With two million children out of school and the education system heading for collapse, UNICEF said teachers will now get monthly payments.
Thousands of school teachers affected by the conflict in Yemen are to be paid regular salaries for the first time in two years.
Three years of fighting have seen 10,000 people killed, over 2500 schools damaged and destroyed, and 14 million people facing starvation.
About two million children are out of school - and there have been warnings that many more could be deprived of education as unpaid teachers quit to find ways to provide for their families.
“More than 135,000 Yemeni teachers have not received their salaries in more than two years,” said UNICEF Executive Director Henrietta Fore.
She revealed that from next month the United Nations children's agency will make monthly payments to teachers across Yemen.
Fore added: “Classrooms are where children feel some semblance of normalcy in their lives and a place to prepare themselves for their future lives. The stipends will help teachers stay in classrooms.”
On World Teachers' Day - October 5 - UNICEF, UNESCO, Education Cannot Wait and the Global Partnership for Education said any further delay in paying teachers could lead to the collapse of the entire education system.
The United Arab Emirates and Saudi Arabia have now given $70 million to help UNICEF fund monthly payments to teachers.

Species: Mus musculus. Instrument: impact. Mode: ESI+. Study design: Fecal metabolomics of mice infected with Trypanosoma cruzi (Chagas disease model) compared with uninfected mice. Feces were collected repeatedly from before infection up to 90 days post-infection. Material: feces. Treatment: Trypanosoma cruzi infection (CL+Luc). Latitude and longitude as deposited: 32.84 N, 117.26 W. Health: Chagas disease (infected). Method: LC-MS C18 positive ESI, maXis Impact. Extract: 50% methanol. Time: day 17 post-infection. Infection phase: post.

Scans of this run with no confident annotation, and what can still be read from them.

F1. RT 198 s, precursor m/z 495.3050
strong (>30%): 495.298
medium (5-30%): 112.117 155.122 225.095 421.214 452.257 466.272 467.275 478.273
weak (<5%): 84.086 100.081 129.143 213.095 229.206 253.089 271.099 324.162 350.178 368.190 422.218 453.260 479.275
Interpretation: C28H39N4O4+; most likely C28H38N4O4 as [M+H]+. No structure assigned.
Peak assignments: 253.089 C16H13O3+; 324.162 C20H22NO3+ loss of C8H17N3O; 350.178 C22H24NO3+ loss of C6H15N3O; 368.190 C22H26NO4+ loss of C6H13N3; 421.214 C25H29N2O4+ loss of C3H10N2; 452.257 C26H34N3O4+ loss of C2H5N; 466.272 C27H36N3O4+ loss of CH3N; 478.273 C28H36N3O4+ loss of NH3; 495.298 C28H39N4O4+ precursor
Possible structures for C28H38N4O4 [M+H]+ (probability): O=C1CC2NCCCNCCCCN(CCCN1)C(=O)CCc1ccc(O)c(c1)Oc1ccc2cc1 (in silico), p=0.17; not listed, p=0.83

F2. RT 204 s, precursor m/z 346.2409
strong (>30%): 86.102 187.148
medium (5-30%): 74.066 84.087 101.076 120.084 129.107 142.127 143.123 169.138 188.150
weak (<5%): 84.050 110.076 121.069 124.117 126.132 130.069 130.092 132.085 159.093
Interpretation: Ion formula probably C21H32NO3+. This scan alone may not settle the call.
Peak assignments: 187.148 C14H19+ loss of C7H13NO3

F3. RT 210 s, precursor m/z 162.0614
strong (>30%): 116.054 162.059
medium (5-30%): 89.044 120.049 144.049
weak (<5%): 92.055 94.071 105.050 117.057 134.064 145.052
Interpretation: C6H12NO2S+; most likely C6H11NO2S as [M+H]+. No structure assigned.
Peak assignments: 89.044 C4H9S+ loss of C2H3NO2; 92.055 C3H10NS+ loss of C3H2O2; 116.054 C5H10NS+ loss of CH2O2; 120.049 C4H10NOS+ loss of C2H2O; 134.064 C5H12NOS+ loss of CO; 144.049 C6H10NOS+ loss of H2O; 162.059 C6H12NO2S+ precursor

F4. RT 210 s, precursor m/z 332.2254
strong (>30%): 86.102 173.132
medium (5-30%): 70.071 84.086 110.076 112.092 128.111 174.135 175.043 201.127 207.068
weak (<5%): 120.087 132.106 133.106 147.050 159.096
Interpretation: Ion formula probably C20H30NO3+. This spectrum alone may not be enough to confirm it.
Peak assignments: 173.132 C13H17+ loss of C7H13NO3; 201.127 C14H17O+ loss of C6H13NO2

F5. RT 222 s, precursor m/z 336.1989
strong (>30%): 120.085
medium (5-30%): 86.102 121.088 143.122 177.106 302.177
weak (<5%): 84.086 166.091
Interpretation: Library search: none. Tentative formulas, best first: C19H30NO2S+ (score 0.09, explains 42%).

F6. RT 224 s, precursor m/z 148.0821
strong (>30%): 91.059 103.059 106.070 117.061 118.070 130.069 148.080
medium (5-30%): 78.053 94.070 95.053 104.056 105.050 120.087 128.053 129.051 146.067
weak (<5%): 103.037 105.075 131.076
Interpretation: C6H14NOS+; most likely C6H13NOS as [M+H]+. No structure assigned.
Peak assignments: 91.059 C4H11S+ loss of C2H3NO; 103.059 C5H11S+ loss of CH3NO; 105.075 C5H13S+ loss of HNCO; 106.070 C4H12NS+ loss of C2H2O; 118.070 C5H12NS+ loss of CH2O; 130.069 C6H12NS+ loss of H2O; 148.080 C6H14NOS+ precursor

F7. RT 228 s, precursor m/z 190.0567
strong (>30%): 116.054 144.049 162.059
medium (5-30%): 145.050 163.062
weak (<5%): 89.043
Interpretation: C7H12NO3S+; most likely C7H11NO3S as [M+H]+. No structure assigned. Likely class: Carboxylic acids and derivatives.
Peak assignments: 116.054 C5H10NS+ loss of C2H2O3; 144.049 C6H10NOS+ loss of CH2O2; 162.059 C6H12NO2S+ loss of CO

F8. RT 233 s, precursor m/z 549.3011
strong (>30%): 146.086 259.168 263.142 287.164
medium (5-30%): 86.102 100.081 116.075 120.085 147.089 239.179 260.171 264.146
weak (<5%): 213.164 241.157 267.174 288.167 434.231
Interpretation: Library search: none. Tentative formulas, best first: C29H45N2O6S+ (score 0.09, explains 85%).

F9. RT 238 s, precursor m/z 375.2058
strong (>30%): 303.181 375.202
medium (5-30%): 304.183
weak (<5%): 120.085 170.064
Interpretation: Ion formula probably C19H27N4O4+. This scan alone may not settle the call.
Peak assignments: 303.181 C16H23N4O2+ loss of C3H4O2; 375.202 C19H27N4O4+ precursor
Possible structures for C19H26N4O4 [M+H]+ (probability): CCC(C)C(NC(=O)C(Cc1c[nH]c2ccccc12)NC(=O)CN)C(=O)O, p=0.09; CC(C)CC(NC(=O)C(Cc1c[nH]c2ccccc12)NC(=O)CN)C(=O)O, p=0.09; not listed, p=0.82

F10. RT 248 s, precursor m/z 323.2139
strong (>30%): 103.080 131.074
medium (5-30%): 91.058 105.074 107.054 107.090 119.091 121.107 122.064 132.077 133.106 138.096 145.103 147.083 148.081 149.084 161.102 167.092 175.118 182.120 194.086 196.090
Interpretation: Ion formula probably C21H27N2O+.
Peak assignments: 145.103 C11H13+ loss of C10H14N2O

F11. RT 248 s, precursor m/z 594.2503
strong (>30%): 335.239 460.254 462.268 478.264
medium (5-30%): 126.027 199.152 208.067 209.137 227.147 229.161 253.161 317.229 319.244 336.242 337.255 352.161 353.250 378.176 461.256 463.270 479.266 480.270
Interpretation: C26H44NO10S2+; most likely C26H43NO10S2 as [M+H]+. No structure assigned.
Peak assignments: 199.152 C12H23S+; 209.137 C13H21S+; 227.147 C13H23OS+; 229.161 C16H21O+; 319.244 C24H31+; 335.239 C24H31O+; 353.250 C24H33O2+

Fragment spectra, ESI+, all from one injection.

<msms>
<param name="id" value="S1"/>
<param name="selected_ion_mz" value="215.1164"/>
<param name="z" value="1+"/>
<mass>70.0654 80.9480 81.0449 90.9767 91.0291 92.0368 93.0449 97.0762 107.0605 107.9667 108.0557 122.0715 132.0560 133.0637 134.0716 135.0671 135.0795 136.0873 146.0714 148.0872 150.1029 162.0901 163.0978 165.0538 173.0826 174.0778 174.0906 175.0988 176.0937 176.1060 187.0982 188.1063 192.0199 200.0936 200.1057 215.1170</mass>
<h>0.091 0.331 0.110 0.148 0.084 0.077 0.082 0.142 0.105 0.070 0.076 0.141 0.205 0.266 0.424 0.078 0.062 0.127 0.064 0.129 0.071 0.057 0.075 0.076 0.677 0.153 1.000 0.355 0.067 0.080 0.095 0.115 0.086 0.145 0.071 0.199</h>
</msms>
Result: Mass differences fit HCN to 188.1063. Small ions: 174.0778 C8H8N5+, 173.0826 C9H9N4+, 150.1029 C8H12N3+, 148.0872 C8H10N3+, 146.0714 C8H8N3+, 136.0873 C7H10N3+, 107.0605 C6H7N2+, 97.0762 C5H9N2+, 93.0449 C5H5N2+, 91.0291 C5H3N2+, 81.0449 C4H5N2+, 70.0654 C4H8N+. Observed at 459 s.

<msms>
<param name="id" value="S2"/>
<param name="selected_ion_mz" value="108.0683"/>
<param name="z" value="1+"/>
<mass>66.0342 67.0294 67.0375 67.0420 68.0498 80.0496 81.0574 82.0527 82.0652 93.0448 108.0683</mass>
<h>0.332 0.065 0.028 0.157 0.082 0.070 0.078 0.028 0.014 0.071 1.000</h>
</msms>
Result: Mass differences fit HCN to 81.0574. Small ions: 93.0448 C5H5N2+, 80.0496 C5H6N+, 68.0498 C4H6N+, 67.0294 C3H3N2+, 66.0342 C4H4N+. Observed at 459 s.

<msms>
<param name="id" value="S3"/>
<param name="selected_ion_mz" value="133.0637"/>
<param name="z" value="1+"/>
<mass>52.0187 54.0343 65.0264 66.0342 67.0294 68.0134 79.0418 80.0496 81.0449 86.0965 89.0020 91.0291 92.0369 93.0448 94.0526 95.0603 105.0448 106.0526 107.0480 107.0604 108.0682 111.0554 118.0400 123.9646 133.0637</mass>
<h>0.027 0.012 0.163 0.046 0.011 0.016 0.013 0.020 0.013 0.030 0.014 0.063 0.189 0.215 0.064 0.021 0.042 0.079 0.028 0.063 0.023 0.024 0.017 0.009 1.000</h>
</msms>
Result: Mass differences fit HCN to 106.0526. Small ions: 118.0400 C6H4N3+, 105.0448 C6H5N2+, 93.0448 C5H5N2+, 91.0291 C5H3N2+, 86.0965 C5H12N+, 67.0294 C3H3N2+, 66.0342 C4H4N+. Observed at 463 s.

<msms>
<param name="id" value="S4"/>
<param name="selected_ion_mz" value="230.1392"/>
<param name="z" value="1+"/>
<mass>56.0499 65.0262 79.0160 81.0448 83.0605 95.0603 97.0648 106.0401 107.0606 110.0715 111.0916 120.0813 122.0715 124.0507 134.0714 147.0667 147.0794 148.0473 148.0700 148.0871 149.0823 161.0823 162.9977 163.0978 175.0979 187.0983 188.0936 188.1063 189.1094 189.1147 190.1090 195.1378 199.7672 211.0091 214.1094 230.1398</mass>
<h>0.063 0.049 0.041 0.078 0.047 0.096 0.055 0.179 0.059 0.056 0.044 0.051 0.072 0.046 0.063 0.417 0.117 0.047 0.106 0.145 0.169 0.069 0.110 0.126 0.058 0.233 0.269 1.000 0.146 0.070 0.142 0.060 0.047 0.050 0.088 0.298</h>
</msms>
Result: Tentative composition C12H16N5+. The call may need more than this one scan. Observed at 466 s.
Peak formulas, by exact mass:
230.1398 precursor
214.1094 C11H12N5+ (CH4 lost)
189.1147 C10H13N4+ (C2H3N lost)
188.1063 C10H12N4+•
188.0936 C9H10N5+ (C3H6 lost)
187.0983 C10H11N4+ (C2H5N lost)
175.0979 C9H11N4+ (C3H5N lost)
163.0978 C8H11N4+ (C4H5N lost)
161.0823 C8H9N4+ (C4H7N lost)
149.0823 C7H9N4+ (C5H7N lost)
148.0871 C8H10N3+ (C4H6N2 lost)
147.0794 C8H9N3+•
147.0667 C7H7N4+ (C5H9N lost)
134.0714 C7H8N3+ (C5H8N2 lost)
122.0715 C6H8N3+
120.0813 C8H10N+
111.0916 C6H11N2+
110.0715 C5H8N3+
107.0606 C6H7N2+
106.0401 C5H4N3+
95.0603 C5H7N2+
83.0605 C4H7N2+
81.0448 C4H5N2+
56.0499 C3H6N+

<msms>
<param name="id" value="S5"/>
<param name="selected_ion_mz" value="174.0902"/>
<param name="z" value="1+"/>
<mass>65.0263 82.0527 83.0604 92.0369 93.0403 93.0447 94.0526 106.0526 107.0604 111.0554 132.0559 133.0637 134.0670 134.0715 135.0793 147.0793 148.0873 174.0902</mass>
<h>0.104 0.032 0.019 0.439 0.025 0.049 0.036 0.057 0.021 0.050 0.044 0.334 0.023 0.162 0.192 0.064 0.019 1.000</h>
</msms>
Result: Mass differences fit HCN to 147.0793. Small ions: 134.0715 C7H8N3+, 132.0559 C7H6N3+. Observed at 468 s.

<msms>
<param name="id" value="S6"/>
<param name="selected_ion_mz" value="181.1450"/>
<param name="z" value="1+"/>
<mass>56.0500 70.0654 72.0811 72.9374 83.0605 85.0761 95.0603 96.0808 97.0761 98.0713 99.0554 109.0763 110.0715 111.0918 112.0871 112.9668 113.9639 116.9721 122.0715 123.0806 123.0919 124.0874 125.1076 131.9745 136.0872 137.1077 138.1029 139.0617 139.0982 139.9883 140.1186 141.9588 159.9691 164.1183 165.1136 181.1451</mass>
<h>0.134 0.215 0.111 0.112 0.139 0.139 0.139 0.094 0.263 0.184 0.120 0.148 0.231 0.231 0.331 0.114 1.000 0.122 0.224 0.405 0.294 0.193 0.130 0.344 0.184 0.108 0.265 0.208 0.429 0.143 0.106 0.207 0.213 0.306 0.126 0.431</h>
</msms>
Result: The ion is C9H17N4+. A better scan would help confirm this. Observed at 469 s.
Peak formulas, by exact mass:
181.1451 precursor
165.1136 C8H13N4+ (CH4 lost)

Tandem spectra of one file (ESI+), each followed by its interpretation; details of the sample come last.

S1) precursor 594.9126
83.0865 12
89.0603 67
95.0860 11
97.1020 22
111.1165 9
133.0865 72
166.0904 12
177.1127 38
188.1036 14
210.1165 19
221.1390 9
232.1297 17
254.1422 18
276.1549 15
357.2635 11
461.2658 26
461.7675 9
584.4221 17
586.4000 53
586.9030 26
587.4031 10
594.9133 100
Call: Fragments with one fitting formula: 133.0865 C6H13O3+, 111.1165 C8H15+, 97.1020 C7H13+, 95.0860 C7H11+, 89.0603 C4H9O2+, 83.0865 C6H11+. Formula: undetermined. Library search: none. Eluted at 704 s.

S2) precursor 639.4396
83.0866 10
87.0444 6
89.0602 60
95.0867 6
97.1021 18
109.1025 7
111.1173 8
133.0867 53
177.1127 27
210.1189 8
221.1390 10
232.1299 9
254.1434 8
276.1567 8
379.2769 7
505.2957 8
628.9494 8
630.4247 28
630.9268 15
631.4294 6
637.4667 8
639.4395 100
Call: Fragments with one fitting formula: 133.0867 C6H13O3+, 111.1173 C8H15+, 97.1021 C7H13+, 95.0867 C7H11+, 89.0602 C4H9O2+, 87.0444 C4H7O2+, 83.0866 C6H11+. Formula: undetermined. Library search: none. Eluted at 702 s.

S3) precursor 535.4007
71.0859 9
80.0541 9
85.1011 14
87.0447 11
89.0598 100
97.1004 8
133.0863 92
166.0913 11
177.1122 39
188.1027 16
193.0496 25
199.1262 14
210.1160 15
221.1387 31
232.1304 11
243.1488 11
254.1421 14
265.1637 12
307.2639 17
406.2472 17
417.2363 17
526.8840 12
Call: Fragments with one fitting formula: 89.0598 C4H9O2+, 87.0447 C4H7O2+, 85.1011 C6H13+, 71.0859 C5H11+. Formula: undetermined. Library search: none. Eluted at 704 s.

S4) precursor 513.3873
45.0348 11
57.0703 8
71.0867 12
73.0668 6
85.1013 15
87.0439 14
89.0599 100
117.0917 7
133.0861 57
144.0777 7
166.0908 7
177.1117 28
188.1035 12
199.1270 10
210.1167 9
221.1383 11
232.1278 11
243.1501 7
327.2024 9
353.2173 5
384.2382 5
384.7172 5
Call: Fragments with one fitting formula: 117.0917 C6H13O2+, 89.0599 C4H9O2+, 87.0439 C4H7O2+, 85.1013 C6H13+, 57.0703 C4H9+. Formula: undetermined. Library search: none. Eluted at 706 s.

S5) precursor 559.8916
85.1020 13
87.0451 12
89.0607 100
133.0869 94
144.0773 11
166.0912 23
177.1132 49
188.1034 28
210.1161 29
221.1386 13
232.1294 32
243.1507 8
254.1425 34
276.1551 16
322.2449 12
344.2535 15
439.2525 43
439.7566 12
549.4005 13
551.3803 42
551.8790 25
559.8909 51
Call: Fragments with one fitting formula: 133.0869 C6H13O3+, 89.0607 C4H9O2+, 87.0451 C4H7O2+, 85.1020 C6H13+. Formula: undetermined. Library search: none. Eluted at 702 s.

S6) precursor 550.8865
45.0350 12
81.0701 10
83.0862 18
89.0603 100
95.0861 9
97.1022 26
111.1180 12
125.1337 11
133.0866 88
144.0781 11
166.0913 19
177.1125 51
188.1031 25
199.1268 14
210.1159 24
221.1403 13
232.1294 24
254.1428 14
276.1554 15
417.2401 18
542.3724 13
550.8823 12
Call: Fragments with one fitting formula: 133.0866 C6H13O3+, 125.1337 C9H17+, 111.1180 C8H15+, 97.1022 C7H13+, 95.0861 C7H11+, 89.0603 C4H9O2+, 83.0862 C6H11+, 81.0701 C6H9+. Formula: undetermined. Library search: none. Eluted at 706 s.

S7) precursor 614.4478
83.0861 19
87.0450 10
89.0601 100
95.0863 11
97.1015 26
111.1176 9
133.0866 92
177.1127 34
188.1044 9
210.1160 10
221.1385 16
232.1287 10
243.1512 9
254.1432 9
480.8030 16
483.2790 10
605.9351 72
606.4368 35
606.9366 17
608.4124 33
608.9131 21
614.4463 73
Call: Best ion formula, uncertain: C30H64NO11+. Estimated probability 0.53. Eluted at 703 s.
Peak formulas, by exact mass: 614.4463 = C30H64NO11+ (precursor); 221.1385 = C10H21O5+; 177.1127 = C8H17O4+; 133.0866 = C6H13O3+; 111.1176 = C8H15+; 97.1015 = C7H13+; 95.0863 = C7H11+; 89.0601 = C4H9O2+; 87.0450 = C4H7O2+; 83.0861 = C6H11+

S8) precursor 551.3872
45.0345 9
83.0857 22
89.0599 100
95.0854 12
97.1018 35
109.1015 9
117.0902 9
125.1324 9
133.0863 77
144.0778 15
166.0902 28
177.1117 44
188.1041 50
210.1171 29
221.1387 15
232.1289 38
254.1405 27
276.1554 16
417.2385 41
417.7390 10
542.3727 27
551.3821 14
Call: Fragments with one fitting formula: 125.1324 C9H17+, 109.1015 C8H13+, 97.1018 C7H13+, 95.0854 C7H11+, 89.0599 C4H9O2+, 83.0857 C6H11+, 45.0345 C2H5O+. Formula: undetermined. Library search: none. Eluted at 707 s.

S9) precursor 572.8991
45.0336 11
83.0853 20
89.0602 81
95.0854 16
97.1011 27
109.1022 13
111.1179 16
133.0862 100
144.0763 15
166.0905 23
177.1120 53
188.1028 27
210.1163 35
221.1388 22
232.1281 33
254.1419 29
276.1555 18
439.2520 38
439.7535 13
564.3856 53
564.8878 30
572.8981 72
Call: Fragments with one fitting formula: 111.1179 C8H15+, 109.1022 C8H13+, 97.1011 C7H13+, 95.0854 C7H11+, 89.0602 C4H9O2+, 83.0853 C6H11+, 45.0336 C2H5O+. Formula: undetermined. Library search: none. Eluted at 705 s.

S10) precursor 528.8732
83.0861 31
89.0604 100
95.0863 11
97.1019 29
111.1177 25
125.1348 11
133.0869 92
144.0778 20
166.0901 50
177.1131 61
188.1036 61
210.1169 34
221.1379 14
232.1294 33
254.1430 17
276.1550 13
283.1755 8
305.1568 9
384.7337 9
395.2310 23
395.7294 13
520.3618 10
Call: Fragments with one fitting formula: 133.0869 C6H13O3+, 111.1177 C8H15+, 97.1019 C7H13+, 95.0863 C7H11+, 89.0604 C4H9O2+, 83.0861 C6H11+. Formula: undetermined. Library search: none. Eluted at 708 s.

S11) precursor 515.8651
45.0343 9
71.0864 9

The Saudis lead a coalition of Arab countries - including the UAE - that has been fighting against the Houthi rebels who took control of the Yemeni capital Sanaa in 2014.
UN experts said the coalition may have committed war crimes in its bombing campaign, that has included strikes on schools and hospitals. An air attack on a school bus in August killed 40 children and the coalition later admitted the attack was unjustified.
Yemen is among 81 countries that have signed the Safe Schools Declaration - a commitment to protect education from attack. Theirworld is campaigning for all permanent members of the UN Security Council to back it.
Many Yemeni children are suffering from toxic stress - severe psychological damage caused by living through constant fear of attack and violence.
"Children in conflict zones often experience bedwetting, nightmares, hyper-vigilance, grief, depression, anxiety, aggression, feeling withdrawn and numerous other challenges, said Kelly McBride, Save the Children’s Regional Mental Health and Psychosocial Support Technical Advisor.
"This can impair their ability to engage in daily life, including an inability to focus or perform well in school, learn new information, form relationships and attachments, or find a sense of safety."
Violence isn't the only risk children face in Yemen. The UN's humanitarian chief Mark Lowcock warned this week that "there is a clear and present danger of an imminent and great big famine engulfing Yemen".
He told the UN Security Council last month's estimate that 11 million people could soon face "pre-famine conditions" was actually closer to 14 million - about half of Yemen's population.